Her dedication to educating minority groups about health challenges specific to them didn’t stop there. Dr. Adams also organized the Crossing Bridges: Hip Hop Teen Health Summits that were held in conjunction with the Black Men’s Health Summits. Crossing Bridges attracted more than 2,000 teenage boys.

She was awarded a grant from the Florida Department of Health to launch the Health Outreach & Prevention Education (HOPE) Training Academy which trained others to help decrease health disparities. She also developed a program that teaches teen boys the importance of nutrition and one for seniors that teaches them to manage their medications safely. On top of all that, she is the author of nine editions of the African American Health and Resource Directory that has been distributed to 100,000 households in the Central Florida Community.

dr. angela adams

Health Matters: Celebrating National Minority Health Month

Humans are all different. Eye color, hair color, skin tone, texture, body shape, personalities. So it stands to reason that each of us – and the different groups we’re each a part of – has different health characteristics and propensities. Despite knowing this, we tend to lump everyone into the same buckets when it comes to examining and treating diseases and that’s doing a disservice to groups who are inordinately affected by certain conditions.

April is National Minority Health month, a time to raise awareness about health disparities that continue to affect people from racial and ethnic minority groups and encourage action through health education, early detection, and control of disease complications.

This year’s theme is Give Your Community a Boost! Here at Parata, we figured it was the perfect time to recognize a few of our customers who are out in their communities, working through the pandemic to deliver vaccines and educate on their importance in preventing Covid in communities that are disproportionately affected by the virus. Pharmacists everywhere have stepped up to battle Covid, serving as important resources and points of care for the past two years. We are proud to support them with our solutions that ease their workload, allowing them to serve in this important role of care provider.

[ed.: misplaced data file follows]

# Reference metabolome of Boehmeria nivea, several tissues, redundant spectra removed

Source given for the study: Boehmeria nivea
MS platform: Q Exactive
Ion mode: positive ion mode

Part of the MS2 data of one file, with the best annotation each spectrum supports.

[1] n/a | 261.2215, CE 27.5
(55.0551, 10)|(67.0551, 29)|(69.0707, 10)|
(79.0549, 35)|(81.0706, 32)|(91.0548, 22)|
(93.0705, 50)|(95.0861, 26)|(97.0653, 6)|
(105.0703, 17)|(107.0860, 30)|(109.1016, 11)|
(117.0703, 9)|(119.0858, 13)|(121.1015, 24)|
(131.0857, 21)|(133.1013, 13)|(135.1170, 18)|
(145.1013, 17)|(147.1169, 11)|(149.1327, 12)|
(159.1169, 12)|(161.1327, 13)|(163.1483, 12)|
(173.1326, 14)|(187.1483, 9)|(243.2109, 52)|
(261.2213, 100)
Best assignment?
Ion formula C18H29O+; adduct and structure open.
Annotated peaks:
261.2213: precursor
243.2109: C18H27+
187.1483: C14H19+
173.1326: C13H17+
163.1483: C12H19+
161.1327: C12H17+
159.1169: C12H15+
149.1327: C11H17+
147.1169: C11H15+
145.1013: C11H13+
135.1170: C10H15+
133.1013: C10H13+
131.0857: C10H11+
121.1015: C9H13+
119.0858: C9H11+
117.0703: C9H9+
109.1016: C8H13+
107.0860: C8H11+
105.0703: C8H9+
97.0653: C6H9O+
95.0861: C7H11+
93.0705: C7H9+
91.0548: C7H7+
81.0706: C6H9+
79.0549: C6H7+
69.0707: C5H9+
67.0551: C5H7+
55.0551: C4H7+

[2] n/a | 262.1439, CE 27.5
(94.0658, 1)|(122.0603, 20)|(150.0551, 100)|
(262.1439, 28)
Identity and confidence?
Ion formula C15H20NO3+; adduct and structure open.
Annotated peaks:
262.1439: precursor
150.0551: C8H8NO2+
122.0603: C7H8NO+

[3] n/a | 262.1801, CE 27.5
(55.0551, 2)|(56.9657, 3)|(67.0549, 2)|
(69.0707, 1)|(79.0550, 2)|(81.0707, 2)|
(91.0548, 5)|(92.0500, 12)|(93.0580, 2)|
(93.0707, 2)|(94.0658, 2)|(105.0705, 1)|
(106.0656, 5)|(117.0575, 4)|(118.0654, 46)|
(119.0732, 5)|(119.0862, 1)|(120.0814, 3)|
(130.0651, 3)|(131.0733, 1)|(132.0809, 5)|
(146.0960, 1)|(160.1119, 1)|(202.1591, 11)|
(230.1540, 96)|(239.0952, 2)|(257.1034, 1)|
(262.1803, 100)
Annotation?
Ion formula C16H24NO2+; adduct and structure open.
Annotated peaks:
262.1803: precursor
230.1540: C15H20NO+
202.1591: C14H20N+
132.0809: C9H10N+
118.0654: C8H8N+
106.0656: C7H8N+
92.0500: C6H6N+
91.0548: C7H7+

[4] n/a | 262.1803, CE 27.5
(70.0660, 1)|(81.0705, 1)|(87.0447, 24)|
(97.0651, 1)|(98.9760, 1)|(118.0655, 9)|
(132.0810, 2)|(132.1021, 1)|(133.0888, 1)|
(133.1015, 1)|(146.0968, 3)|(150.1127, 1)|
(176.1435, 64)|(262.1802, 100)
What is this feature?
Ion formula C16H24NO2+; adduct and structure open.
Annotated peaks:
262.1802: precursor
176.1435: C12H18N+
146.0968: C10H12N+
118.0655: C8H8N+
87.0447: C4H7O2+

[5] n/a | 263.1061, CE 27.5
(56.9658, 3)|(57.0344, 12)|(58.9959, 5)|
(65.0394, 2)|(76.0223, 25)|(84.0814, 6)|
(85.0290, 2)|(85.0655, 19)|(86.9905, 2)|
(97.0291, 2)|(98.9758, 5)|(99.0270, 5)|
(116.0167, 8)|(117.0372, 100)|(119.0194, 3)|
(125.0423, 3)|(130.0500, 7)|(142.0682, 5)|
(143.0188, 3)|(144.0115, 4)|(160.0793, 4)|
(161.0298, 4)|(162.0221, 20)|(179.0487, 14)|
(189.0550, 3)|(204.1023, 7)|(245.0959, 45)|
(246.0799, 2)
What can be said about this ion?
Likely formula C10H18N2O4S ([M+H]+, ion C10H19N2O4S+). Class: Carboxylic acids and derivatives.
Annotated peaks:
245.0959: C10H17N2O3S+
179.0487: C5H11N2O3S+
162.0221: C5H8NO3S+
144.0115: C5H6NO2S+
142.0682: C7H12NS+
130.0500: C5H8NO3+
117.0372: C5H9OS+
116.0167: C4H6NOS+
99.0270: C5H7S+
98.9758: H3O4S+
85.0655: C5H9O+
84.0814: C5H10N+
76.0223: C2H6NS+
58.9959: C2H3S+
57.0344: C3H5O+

Throughout this month we’ll show you just a few of our #greatcustomers, each making an impact on people’s lives.

Walberg Family Pharmacies

Walberg Family Pharmacies, a mid-sized chain of family-owned pharmacies in northeast Pennsylvania, has worked tirelessly over the past two years to bring as many vaccines as possible to their community. Over the course of the pandemic, they’ve administered over 57K covid vaccines, including hosting vaccine clinics at churches and schools in areas with a larger African American population.

A man carrying a box of custom "Care-fill" prescription medication packaging

Bretton Walberg, owner of Walberg Family Pharmacies, transports vaccines out into the community.

walberg family pharmacy

A vaccine clinic at Farrell High School brought vaccine to the community, making it easier for some people to get vaccinated.

walberg family pharmacy

Pharmacists Ida Menold and Randall Clark filling vials at a COVID clinic at Greenville High School.